This is the last entry in my blog and it’s to say thank you to my clever and inspiring friend Mike Baker who died recently. He was a hugely talented and gifted man, well researched, reasoned, so funny, quirky and enthusiastic, a proper gentleman who always generously supported and encouraged me. Fantastically talented, he was incredibly down to earth and was happy to be a member of our idiosyncratic book group, going so far as to invent a suitably pompous cod Latin name for us, The Pilatti Literati.
Swift on the heals of his lung cancer diagnosis came my breast cancer. As ever, his response to the crisis was positive, ‘It WILL be a good outcome, I am absolutely sure of it. You and I will do it together.’
Like the elephants that go on treks for hundreds of miles to find salt caves I tried to listen to my instincts during treatment. With the start of each chemo cycle my daughter cooked up a wonderful chicken soup, a clear golden broth with poached vegetables swimming in it, very wet and spicey, perfect. A few days later, over the worst of chemo, I craved green, only a piquant salsa verde, loaded with herbs could fix it. It humoured my obliterated tastebuds, reminding them of a life before the drugs regime that hammered them into a memory.
Through the months after treatment I had a nagging lack of energy. Though I’m not a nutrition expert I knew sorting it would help. I was signposted by Mike’s blog with wise advice and lots of links and recommended reading, there were also several illuminating workshops at The Maggie’s Center. The message for a longer healthier life is cut out glucose and stimulants, step up vegetable eating, reduce fruit, increase exercise. Once I knew how to help myself, I made a plan, rearranged my head and it all became easier.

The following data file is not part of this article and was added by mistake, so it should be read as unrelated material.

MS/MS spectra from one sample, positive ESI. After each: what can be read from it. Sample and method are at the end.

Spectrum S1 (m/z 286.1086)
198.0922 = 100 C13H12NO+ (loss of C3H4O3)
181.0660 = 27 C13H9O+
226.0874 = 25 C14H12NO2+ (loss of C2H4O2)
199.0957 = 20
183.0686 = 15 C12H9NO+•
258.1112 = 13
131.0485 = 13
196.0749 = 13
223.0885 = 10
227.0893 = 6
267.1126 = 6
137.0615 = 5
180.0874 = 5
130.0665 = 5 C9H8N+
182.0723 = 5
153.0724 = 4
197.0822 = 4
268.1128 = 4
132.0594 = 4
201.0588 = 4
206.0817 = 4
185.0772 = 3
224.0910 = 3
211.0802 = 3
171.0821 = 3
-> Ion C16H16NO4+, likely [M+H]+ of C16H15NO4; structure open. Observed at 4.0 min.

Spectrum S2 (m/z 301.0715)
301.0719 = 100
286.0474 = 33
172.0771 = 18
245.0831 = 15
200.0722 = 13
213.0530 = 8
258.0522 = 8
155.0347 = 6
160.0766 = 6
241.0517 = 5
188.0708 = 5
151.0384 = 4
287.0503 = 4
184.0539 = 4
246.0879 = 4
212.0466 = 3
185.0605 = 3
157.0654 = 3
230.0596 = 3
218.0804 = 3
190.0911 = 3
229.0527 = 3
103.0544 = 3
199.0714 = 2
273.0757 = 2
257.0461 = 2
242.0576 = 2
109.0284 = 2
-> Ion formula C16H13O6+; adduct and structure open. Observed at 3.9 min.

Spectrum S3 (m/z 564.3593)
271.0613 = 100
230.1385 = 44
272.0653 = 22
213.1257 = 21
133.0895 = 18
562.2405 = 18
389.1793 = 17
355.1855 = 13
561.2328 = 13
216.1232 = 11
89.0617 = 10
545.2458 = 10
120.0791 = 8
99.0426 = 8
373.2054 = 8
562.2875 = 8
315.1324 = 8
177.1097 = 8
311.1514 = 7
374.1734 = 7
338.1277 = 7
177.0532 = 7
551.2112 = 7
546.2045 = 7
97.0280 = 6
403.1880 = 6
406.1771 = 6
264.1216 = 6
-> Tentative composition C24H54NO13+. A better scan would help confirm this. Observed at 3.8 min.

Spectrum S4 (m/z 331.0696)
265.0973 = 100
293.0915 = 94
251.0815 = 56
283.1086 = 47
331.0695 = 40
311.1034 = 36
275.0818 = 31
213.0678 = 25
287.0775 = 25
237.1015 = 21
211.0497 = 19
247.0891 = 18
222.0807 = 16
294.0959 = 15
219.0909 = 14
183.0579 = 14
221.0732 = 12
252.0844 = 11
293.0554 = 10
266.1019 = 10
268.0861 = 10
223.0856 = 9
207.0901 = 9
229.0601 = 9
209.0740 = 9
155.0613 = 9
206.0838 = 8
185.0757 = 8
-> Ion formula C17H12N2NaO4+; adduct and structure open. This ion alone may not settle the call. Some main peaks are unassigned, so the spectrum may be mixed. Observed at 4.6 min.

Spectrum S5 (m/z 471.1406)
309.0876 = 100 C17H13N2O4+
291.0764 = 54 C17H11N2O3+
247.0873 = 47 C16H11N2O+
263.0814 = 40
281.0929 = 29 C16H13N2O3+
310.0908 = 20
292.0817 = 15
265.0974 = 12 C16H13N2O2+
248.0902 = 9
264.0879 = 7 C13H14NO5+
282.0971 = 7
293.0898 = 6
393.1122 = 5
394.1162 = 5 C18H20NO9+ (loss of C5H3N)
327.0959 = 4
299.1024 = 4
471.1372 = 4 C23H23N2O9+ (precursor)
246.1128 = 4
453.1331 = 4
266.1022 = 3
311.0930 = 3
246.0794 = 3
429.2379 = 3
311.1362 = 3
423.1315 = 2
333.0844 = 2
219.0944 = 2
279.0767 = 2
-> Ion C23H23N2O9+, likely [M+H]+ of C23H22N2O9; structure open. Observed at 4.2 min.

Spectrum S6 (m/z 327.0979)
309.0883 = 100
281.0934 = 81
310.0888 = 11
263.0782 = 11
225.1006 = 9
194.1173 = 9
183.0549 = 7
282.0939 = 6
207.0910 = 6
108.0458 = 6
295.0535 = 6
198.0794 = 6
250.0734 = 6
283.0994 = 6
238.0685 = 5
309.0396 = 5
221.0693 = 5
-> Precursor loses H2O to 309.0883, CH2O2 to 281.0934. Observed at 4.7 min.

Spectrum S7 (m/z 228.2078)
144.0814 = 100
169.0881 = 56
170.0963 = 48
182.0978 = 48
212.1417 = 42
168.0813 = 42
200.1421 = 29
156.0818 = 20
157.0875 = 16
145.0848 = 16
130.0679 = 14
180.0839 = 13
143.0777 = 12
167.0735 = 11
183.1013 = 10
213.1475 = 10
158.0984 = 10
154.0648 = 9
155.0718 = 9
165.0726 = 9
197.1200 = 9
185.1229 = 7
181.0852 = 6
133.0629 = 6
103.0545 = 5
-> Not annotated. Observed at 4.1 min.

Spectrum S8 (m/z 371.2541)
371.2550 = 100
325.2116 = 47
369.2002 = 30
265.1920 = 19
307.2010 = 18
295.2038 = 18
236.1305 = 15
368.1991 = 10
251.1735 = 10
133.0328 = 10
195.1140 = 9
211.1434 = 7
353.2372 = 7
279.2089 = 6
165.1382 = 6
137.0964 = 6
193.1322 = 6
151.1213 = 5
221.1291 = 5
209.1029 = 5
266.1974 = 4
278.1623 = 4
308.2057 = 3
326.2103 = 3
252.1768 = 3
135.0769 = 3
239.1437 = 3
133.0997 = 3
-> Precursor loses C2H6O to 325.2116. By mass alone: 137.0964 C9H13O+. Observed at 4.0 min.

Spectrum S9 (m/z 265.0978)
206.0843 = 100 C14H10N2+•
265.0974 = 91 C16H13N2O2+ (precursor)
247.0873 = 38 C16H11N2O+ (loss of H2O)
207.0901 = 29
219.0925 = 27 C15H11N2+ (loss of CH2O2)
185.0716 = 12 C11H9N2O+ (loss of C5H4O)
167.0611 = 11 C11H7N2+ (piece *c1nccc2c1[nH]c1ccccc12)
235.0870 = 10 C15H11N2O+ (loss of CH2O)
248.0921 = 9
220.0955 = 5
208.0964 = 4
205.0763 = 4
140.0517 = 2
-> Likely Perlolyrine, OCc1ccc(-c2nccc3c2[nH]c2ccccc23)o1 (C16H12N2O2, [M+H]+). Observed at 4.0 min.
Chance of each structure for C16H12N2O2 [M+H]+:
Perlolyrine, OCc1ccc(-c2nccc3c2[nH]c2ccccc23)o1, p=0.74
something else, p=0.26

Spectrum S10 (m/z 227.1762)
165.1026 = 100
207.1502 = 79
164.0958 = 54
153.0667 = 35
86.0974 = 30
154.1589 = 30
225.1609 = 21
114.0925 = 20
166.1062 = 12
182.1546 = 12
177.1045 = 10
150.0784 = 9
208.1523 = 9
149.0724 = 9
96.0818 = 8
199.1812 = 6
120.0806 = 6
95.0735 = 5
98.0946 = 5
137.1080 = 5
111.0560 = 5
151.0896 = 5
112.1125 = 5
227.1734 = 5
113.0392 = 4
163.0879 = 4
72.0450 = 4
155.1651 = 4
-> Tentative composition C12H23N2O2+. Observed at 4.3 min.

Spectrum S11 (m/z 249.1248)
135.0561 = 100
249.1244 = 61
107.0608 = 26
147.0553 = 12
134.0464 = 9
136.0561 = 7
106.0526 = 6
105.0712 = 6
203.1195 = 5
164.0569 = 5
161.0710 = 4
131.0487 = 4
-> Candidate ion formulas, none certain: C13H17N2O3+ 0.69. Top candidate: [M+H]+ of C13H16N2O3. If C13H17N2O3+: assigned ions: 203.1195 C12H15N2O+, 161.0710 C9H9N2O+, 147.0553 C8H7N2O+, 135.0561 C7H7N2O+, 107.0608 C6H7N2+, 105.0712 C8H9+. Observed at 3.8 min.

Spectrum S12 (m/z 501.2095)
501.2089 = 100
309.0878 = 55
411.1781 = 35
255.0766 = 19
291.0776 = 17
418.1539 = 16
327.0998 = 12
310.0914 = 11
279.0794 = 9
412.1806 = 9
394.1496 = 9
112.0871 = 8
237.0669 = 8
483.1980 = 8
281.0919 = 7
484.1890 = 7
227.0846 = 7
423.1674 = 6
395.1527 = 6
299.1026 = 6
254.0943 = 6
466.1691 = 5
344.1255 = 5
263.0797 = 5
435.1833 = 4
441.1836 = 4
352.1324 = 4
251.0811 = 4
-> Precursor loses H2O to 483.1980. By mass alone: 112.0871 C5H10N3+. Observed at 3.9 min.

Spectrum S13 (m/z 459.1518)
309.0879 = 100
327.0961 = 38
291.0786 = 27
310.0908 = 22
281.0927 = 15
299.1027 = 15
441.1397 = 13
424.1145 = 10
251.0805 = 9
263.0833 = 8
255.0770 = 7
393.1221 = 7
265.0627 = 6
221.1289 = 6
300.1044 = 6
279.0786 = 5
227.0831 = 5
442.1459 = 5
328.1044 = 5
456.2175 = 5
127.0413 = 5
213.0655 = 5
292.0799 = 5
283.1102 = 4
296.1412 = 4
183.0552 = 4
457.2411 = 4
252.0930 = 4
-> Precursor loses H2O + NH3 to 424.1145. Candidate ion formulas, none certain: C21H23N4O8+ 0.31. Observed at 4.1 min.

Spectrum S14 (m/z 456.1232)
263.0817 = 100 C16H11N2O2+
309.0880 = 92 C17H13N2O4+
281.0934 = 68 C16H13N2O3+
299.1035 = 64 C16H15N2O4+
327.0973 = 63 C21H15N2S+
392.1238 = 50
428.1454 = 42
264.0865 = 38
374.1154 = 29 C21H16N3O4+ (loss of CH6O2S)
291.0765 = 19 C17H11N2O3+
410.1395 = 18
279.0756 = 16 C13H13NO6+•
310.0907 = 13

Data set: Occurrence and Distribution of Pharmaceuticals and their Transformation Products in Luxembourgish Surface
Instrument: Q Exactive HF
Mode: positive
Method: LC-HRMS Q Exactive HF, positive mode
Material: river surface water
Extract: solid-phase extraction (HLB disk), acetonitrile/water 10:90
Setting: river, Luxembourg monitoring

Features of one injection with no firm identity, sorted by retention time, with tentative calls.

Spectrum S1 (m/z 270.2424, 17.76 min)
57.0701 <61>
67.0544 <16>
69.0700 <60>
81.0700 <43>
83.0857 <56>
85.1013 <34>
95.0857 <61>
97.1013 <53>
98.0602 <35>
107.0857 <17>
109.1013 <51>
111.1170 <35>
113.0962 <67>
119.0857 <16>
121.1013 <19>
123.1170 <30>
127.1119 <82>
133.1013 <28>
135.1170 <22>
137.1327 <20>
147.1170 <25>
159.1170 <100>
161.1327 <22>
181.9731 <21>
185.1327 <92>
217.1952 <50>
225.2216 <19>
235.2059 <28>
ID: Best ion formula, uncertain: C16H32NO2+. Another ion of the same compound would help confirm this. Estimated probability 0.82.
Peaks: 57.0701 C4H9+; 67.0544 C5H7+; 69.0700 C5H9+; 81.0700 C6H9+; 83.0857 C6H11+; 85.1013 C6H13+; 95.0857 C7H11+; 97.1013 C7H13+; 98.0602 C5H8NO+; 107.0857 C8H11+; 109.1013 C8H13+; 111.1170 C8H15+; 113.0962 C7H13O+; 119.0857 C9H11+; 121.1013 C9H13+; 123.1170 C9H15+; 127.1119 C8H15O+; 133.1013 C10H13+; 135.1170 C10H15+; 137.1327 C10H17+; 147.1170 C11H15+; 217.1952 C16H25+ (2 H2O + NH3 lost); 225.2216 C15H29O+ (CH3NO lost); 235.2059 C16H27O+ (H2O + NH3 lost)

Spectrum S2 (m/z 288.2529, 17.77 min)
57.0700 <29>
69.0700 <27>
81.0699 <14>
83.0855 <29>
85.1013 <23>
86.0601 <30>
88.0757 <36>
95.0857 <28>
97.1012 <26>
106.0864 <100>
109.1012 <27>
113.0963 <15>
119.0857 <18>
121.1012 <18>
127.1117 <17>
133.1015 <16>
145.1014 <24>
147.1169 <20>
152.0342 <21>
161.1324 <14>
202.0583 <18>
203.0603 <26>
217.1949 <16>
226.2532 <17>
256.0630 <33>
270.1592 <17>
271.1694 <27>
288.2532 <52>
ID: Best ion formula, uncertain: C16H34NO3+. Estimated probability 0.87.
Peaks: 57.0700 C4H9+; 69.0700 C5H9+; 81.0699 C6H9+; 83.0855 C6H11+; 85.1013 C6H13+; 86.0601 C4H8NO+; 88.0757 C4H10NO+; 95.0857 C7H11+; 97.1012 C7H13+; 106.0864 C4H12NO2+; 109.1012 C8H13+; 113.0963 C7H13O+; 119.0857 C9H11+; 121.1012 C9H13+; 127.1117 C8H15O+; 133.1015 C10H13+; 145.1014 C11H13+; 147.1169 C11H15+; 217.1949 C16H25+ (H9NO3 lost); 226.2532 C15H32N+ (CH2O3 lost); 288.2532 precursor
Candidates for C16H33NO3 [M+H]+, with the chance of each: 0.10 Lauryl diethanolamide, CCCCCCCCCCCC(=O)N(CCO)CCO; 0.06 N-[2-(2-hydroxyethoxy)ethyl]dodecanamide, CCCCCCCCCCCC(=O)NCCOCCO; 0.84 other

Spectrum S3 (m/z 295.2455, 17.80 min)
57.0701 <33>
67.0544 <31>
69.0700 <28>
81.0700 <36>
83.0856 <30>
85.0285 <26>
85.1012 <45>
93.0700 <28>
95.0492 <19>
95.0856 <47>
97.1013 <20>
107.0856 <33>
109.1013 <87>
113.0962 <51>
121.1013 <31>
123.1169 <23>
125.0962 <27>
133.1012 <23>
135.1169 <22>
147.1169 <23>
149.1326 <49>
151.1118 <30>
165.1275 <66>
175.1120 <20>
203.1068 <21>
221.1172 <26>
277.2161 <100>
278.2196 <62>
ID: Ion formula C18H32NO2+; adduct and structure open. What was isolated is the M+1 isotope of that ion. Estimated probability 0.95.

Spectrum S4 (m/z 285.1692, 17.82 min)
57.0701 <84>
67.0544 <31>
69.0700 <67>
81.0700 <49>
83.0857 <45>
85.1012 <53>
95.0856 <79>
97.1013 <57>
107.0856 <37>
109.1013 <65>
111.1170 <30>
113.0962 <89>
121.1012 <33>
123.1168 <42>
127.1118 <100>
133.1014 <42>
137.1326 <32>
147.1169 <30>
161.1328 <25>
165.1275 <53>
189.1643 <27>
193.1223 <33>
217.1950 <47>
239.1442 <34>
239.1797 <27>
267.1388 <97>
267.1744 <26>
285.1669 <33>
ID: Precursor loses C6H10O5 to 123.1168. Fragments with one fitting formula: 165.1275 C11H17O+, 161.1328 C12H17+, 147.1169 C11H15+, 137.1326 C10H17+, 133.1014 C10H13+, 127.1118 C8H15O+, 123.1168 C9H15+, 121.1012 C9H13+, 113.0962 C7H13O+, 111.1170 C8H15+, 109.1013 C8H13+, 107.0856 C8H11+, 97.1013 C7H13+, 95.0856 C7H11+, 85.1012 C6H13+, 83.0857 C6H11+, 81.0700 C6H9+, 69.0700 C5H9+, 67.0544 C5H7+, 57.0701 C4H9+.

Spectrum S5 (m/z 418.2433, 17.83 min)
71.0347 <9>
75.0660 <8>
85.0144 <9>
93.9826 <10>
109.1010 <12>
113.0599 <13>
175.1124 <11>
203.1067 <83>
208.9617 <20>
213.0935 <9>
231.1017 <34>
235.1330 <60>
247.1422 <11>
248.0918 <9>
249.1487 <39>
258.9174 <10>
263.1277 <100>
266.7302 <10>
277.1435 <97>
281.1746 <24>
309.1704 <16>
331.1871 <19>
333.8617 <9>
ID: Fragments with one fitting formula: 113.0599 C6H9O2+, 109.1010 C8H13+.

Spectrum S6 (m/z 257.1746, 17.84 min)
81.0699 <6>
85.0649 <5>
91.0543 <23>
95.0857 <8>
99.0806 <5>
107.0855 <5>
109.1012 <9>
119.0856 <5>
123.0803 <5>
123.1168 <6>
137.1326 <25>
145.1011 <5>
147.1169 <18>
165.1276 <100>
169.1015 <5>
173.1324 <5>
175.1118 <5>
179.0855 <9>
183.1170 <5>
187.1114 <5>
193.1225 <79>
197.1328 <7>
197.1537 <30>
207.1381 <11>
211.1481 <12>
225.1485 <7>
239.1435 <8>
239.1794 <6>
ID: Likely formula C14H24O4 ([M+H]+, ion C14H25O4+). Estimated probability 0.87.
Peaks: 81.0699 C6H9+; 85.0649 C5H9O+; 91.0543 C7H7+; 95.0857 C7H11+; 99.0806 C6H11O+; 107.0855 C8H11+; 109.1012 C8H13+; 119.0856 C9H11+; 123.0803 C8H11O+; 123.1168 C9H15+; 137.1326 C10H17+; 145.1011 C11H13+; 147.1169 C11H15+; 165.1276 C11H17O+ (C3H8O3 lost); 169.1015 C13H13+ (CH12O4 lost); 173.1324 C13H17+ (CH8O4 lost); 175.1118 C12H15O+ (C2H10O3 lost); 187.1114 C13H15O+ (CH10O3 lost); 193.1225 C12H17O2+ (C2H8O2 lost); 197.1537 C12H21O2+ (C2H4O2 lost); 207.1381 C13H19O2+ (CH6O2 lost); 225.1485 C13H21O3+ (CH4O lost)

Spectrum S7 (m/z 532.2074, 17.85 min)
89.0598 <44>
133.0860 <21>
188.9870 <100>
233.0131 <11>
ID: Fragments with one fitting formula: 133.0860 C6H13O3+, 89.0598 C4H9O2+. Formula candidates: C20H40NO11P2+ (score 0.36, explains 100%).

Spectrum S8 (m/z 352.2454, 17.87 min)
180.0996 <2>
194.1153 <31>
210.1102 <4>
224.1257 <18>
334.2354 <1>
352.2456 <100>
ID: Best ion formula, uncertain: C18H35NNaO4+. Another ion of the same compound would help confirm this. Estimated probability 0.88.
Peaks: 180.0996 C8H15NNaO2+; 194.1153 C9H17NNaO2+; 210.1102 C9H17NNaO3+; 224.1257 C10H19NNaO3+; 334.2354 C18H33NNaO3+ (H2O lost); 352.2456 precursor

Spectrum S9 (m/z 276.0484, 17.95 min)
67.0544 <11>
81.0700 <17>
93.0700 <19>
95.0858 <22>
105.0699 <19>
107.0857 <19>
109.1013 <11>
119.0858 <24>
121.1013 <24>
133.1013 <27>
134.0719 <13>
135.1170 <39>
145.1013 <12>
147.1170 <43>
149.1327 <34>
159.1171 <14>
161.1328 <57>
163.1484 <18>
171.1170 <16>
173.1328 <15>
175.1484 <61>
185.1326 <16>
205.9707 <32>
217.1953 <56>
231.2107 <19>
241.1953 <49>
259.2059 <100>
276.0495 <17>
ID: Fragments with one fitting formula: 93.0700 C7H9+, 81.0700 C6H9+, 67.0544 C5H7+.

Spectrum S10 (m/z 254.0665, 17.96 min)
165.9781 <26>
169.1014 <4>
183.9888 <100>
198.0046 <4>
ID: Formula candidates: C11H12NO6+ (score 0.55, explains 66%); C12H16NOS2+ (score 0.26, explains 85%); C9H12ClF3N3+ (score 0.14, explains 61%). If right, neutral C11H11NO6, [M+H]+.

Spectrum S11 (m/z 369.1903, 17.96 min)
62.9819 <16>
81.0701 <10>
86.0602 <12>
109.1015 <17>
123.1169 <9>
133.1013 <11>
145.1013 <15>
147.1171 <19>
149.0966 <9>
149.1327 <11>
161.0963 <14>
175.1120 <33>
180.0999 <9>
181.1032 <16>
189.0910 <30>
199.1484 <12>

Getting back on track with good nutrition isn’t rocket science, it’s about choosing what you put in your mouth. Rather than mourning what’s gone I wanted to make something new. I’ve always been up for a challenge, it’s a creative process for me. I love cooking, I want foods that are packed with flavour and as many good things in as possible. How exciting to have the adventure of exploring and tinkering with food. I’ve cast my net wide, I search through my piles of cookery books and I scavenge more recipes from friends. Beetroot in rich moist chocolate brownies, yes please.
And it does work, gradually the energy has increased. I’m not pure, there are niggles and falling off the bandwagon is an inevitable part of the process. I might miss the quick energy response of eating a sandwich, but tomatoes and avocados are there, an instant meal packed with serotonin to pull me out of a low moment. I am getting more superfoods in, quick, simple stuff, veg tossed in garlicy chilli oil with a thick dusting of toasted seeds. In the fridge there’s always some cooked pulses to combine with fresh vegetables and make a salad, often there’s a rich bright homemade soup. I’ve stepped up the fish too, I love the moment of taking a fragrant, puffy package of fish and herbs out of the oven.
Ten months on, working on my rehab, life has definitely changed. The thin skin, ridged nails and steroid mooniness have gone. With the return of normality to my bodily functions I constantly marvel at it’s resilience and thank it for bringing me through. My hair is lush, my eyebrows are thickening. This side of cancer, if I develop the Freida Khalo mono brow I might even be delighted. After hating the chemo state of plucked and hairless, the idea of too much of the stuff seems positively giddy and profligate! And another thing worth celebrating, I’ve shed a few pounds thanks to the new nutrition regime.
Most of all, my thanks go to Mike and his lovely wife Chrissy who supported me so wonderfully through the dark times.